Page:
THE disappearance of things is part of modern life. Shops, pubs, newspapers – all can vanish almost overnight.
The impending closure of the Independent newspaper is just the latest example of this trend. The other day I went to buy some new running shoes, only to find a notice on the shop window saying this was now an internet-only business.
So I went out for my Sunday morning run, pounding into York still wearing old shoes that hurt my feet a bit. York Minster glowed in the early sunshine, a glorious sight to lift a middle-aged jogger’s soul – even perhaps his feet. Nearby I saw that the Viking Loom had shut, a shop selling wool and stuff (my knowledge of this establishment is second-hand). After that I ran down Stonegate and past the now empty Mulberry Hall, a shop selling china and stuff.
What a sad sight – even though I hardly ever went in there, fine china being beyond my reach and my interest. I liked the kitchen shop, although again it was expensive. Still, I was saddened to see the place shut up and empty.
A little later, my weary feet took me up Micklegate, passing a fair number of closed shops, although some are waiting revival, including a planned pub from BrewDog, brewers of very splendid bottled beers (the consumption of which makes a Sunday morning run all the more important).
Back home, the sweat salting my skin, I sit down to write this blog, thoughts of gone things filling my mind. The Independent is ending print publication and going online-only, after selling its very good tabloid i-newspaper to Johnston Press, owners of the Scotsman and the Yorkshire Post.
Now this makes me sad because I like newspapers, yet I didn’t buy the Independent all that often. So as with Mulberry Hall, I am mourning the passing of something I didn’t bother to support.
I don’t feel guilty about all that unbought fine china, but the copies of the Independent I didn’t get round to buying do lie heavy on my soul. It’s a good newspaper, but there are only so many pages of newsprint one pair of eyes can skim and scan.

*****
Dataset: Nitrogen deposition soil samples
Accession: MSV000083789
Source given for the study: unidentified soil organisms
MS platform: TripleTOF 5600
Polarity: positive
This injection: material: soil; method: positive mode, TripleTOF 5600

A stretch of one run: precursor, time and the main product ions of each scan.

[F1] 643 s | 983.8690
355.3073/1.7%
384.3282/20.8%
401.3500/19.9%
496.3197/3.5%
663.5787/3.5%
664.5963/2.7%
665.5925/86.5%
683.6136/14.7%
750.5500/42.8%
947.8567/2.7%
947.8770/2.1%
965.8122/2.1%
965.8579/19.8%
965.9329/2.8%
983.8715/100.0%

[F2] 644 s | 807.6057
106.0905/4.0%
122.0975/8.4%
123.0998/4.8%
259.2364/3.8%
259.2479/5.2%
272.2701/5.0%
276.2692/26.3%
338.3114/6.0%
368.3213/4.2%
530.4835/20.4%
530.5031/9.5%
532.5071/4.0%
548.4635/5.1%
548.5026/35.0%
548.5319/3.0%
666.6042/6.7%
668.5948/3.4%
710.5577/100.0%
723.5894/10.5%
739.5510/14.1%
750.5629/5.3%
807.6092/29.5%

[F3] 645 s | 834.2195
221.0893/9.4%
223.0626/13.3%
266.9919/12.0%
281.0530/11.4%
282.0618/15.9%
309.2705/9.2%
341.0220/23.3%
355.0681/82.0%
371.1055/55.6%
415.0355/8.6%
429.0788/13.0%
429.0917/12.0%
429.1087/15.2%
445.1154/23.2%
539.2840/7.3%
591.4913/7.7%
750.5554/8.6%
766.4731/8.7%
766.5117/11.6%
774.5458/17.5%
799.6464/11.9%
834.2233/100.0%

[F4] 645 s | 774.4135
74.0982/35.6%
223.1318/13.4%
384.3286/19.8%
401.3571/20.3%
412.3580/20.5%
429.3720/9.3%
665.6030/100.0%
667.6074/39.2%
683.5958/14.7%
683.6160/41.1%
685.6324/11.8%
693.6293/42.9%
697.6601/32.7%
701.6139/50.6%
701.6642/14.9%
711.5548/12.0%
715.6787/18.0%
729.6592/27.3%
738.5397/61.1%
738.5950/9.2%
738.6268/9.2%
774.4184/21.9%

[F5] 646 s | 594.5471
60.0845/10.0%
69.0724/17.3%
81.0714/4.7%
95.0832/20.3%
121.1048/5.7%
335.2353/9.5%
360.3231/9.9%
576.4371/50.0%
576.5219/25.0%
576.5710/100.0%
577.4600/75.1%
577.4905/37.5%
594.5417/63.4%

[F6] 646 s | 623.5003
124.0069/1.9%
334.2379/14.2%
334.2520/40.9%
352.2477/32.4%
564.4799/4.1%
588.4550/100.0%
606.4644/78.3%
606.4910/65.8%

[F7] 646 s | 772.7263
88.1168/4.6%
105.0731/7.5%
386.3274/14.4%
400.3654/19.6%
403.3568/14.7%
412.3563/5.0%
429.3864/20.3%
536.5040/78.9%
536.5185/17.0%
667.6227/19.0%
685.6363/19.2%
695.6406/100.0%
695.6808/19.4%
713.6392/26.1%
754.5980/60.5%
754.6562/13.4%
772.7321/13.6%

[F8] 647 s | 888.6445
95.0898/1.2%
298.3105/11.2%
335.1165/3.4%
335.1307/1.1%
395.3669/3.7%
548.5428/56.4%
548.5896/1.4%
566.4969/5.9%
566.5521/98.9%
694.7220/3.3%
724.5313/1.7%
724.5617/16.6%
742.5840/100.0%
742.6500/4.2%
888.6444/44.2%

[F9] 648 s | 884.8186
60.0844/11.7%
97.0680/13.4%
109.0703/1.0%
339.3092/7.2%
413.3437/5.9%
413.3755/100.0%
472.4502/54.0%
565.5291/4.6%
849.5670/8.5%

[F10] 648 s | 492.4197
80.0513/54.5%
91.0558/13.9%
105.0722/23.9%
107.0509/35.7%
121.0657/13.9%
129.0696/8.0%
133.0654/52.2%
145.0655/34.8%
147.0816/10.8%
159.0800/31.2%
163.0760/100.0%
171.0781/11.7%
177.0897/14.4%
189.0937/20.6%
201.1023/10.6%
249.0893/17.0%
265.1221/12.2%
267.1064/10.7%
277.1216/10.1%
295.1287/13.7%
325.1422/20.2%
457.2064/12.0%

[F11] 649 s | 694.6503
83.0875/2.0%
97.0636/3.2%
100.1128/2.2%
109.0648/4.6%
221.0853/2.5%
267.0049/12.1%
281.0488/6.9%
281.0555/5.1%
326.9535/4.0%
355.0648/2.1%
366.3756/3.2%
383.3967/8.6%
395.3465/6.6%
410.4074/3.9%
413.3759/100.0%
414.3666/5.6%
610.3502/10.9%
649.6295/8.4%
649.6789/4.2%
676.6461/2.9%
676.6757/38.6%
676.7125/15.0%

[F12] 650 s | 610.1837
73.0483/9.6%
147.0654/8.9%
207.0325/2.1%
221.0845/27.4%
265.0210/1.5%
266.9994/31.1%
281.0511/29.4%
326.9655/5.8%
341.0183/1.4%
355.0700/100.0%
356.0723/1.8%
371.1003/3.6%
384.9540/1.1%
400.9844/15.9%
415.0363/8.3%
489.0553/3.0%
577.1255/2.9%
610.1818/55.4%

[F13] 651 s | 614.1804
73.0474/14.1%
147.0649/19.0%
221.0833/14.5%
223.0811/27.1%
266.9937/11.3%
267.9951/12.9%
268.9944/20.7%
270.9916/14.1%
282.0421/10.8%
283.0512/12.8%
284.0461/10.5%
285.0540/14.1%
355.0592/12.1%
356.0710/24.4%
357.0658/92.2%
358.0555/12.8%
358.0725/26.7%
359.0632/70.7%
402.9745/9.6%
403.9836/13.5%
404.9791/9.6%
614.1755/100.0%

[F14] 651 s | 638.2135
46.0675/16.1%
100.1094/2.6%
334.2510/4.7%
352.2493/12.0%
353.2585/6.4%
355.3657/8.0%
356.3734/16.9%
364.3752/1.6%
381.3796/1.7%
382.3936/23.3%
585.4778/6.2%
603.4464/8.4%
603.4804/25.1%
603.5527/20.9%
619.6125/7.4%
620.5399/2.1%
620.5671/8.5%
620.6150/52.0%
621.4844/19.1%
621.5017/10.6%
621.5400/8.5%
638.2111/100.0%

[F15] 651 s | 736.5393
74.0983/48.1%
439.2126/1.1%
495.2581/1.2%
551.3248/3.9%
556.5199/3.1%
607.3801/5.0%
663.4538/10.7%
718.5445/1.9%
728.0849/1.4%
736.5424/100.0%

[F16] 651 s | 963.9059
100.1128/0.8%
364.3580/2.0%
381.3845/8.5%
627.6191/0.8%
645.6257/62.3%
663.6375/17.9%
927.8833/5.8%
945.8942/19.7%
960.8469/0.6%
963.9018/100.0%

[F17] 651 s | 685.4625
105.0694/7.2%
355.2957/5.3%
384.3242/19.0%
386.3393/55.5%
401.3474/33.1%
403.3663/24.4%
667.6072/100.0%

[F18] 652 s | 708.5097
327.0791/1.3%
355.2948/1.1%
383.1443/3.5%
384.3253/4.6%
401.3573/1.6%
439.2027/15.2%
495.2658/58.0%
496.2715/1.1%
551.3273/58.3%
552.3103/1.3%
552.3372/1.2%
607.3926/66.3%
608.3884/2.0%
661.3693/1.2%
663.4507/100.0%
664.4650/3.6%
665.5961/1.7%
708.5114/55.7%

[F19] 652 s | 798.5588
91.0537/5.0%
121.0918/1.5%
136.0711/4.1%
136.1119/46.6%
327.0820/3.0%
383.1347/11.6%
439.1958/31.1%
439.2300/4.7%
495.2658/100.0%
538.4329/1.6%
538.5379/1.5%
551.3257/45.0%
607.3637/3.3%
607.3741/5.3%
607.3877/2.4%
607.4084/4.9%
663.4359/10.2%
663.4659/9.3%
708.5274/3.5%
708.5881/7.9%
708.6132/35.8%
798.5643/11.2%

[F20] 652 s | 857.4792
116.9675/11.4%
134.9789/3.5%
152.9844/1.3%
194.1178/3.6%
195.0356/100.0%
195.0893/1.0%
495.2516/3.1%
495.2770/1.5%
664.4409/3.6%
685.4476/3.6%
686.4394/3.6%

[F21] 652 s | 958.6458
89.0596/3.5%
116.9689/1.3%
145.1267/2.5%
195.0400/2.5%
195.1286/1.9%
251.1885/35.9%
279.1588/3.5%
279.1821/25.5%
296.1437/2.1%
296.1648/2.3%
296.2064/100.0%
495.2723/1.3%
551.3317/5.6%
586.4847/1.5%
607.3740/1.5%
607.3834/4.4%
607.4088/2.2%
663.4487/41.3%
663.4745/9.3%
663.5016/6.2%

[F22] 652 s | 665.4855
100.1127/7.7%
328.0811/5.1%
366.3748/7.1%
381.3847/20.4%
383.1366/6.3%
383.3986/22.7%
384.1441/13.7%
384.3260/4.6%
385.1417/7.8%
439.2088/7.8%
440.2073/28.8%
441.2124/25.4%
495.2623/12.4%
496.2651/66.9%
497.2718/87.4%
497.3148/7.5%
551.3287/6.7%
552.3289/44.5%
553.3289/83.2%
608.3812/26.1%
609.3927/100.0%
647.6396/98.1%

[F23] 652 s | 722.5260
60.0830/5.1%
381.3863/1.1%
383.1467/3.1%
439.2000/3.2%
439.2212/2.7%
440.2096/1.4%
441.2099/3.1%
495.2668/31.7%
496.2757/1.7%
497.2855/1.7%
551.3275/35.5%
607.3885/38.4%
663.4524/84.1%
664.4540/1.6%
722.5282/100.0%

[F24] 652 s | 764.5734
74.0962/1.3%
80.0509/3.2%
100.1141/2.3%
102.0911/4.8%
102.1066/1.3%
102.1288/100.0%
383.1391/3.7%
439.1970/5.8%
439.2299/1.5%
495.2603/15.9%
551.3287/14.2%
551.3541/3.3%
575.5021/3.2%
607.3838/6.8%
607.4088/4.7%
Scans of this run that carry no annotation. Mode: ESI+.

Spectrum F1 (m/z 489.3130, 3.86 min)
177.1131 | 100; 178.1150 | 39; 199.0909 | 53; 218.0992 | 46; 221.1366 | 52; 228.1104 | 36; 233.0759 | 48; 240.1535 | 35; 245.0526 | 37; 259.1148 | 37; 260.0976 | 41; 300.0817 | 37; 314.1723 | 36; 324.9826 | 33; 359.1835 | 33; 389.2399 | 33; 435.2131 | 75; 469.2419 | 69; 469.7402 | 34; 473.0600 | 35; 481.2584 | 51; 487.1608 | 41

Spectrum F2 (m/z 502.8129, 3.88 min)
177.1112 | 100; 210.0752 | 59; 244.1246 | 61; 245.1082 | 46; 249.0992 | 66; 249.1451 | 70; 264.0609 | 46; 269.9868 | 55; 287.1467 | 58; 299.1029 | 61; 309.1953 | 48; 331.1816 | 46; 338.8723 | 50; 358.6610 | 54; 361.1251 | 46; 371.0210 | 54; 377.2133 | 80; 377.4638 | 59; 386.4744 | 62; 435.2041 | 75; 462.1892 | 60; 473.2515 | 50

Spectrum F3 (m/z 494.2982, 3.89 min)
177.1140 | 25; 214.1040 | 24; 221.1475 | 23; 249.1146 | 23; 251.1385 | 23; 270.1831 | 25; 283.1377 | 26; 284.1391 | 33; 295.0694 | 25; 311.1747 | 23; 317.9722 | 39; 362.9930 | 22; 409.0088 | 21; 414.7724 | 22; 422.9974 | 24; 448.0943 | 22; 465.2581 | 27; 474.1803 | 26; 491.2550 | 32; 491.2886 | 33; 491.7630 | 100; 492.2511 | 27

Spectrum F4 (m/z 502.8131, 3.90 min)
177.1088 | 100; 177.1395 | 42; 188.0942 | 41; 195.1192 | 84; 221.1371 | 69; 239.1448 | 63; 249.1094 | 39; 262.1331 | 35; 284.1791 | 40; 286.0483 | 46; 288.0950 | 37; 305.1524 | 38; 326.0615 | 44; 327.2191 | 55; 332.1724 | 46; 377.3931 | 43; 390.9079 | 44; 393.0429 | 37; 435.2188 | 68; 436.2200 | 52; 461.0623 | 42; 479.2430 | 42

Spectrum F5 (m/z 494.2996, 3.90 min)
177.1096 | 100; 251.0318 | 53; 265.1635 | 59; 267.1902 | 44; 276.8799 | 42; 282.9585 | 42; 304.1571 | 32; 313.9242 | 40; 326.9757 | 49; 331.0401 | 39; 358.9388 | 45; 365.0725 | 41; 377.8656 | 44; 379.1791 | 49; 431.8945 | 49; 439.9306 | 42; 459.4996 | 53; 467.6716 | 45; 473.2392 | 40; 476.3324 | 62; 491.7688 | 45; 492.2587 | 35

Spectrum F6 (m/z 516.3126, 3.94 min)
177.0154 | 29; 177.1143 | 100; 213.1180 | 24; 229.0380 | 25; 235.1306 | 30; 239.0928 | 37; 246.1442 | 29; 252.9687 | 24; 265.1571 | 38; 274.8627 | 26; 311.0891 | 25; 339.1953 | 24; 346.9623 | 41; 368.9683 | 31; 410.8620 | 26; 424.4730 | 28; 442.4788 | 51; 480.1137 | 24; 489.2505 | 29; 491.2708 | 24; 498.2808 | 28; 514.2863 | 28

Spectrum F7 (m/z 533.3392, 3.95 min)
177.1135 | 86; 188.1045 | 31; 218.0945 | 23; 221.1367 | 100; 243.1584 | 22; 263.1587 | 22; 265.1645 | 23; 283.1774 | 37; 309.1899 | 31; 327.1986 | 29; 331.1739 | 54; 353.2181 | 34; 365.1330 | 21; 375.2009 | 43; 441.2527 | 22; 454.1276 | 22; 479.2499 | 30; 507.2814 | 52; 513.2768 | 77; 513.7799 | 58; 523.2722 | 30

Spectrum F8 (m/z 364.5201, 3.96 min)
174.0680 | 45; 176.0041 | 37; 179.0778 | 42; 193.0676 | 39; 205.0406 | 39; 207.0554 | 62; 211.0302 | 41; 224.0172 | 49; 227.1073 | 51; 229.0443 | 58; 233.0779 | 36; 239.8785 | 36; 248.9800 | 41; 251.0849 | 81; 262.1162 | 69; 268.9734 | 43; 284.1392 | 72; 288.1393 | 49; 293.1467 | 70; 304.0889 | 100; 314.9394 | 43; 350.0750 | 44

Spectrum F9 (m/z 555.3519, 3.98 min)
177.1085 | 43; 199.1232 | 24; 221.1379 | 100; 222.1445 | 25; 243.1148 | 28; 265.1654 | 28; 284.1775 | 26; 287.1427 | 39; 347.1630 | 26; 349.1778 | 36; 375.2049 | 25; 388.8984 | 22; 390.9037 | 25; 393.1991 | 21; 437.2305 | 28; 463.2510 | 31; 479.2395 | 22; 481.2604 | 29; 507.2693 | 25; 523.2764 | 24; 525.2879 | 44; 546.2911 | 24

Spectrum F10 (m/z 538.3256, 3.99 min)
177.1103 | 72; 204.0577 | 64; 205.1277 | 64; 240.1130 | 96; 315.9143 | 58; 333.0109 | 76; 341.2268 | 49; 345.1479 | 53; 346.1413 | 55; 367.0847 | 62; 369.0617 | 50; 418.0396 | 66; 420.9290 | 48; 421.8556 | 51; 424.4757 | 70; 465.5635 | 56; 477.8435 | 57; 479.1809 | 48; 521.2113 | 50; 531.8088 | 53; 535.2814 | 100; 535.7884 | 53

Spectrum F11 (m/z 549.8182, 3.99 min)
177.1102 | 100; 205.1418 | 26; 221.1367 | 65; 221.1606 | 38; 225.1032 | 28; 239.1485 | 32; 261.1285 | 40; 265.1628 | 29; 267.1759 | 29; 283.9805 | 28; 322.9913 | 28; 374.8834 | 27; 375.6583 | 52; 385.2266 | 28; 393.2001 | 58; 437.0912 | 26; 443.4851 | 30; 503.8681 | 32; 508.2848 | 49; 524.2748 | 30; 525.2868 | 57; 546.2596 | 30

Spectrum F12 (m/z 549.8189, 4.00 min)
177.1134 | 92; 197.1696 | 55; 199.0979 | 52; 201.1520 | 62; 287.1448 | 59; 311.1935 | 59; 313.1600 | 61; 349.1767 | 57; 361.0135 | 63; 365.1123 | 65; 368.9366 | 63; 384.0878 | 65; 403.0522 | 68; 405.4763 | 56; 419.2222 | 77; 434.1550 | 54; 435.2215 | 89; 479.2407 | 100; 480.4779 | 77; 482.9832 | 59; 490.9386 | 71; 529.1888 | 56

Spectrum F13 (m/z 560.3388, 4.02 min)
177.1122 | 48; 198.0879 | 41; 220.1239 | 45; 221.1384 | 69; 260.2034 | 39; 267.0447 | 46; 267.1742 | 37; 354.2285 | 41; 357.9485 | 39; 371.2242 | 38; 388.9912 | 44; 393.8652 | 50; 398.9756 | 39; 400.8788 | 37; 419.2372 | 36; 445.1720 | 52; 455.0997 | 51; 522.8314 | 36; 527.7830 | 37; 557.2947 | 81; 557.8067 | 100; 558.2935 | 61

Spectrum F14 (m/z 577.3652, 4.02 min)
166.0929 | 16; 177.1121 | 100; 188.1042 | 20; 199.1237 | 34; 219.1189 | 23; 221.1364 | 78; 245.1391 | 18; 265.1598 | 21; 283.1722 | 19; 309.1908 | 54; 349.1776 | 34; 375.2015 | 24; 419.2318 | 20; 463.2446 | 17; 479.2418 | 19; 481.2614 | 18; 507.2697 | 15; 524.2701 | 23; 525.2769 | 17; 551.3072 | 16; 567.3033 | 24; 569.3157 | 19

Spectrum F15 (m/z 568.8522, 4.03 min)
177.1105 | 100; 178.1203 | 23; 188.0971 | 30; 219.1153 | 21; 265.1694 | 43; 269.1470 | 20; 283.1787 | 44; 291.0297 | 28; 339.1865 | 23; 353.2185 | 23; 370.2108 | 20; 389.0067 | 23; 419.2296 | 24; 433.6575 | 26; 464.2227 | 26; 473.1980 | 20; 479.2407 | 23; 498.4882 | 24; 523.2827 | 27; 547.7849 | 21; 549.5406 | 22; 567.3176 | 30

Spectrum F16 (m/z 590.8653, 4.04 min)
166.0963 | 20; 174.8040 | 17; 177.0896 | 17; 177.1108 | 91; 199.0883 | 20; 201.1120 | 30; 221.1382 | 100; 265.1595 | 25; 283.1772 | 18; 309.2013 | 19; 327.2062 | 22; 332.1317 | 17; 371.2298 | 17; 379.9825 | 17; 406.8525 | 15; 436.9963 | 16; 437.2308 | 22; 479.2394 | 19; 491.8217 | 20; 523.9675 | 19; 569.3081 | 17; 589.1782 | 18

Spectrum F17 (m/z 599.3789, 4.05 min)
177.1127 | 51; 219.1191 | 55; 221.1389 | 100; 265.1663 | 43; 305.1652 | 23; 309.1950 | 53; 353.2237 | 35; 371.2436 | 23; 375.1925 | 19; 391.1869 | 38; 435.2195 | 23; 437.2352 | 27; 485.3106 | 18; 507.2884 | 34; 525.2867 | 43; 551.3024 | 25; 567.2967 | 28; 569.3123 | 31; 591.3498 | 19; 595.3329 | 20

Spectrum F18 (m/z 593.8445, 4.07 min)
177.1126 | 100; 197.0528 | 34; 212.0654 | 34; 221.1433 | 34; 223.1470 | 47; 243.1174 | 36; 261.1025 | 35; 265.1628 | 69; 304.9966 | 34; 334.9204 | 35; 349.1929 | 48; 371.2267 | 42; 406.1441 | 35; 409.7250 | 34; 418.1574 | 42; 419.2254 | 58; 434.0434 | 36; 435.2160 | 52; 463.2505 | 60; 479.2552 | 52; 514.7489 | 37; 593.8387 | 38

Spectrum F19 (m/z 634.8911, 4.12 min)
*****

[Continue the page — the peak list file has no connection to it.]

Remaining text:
Most weeks I only buy two newspapers, a Saturday Guardian and the Observer on a Sunday. The rest of the week my smart-phone keeps me in touch with what’s in the papers and being reported on the BBC.
The crumbling of the Independent is only the start of it, sadly. All traditional media have been hit by the digital tsunami – digital news being cheaper to supply than printed news.
The Guardian is also struggling, with sales of the newspaper slipping while use of the website rises all the time; it has plenty of readers but few of them pay for the privilege (including me, Monday to Friday).
So are newspapers dead as long prophesised or just moving into digital versions of themselves; and can any newspaper boss work out a decent way to make a living from the internet?
Other print newspapers will fall, and that will be sad to readers who like the rustle of newsprint – but the printed word is expensive to produce. Yet a good newspaper is more than words on print; it is a collaboration between bright, competitive and sometimes argumentative people; it is the sum of its awkward, quarrelsome parts; it is the reach of its long and intrusive roots; oh, it is many things, and maybe eventually the digital world will capture all that and keep newspapers alive in a different way.
Maybe one day.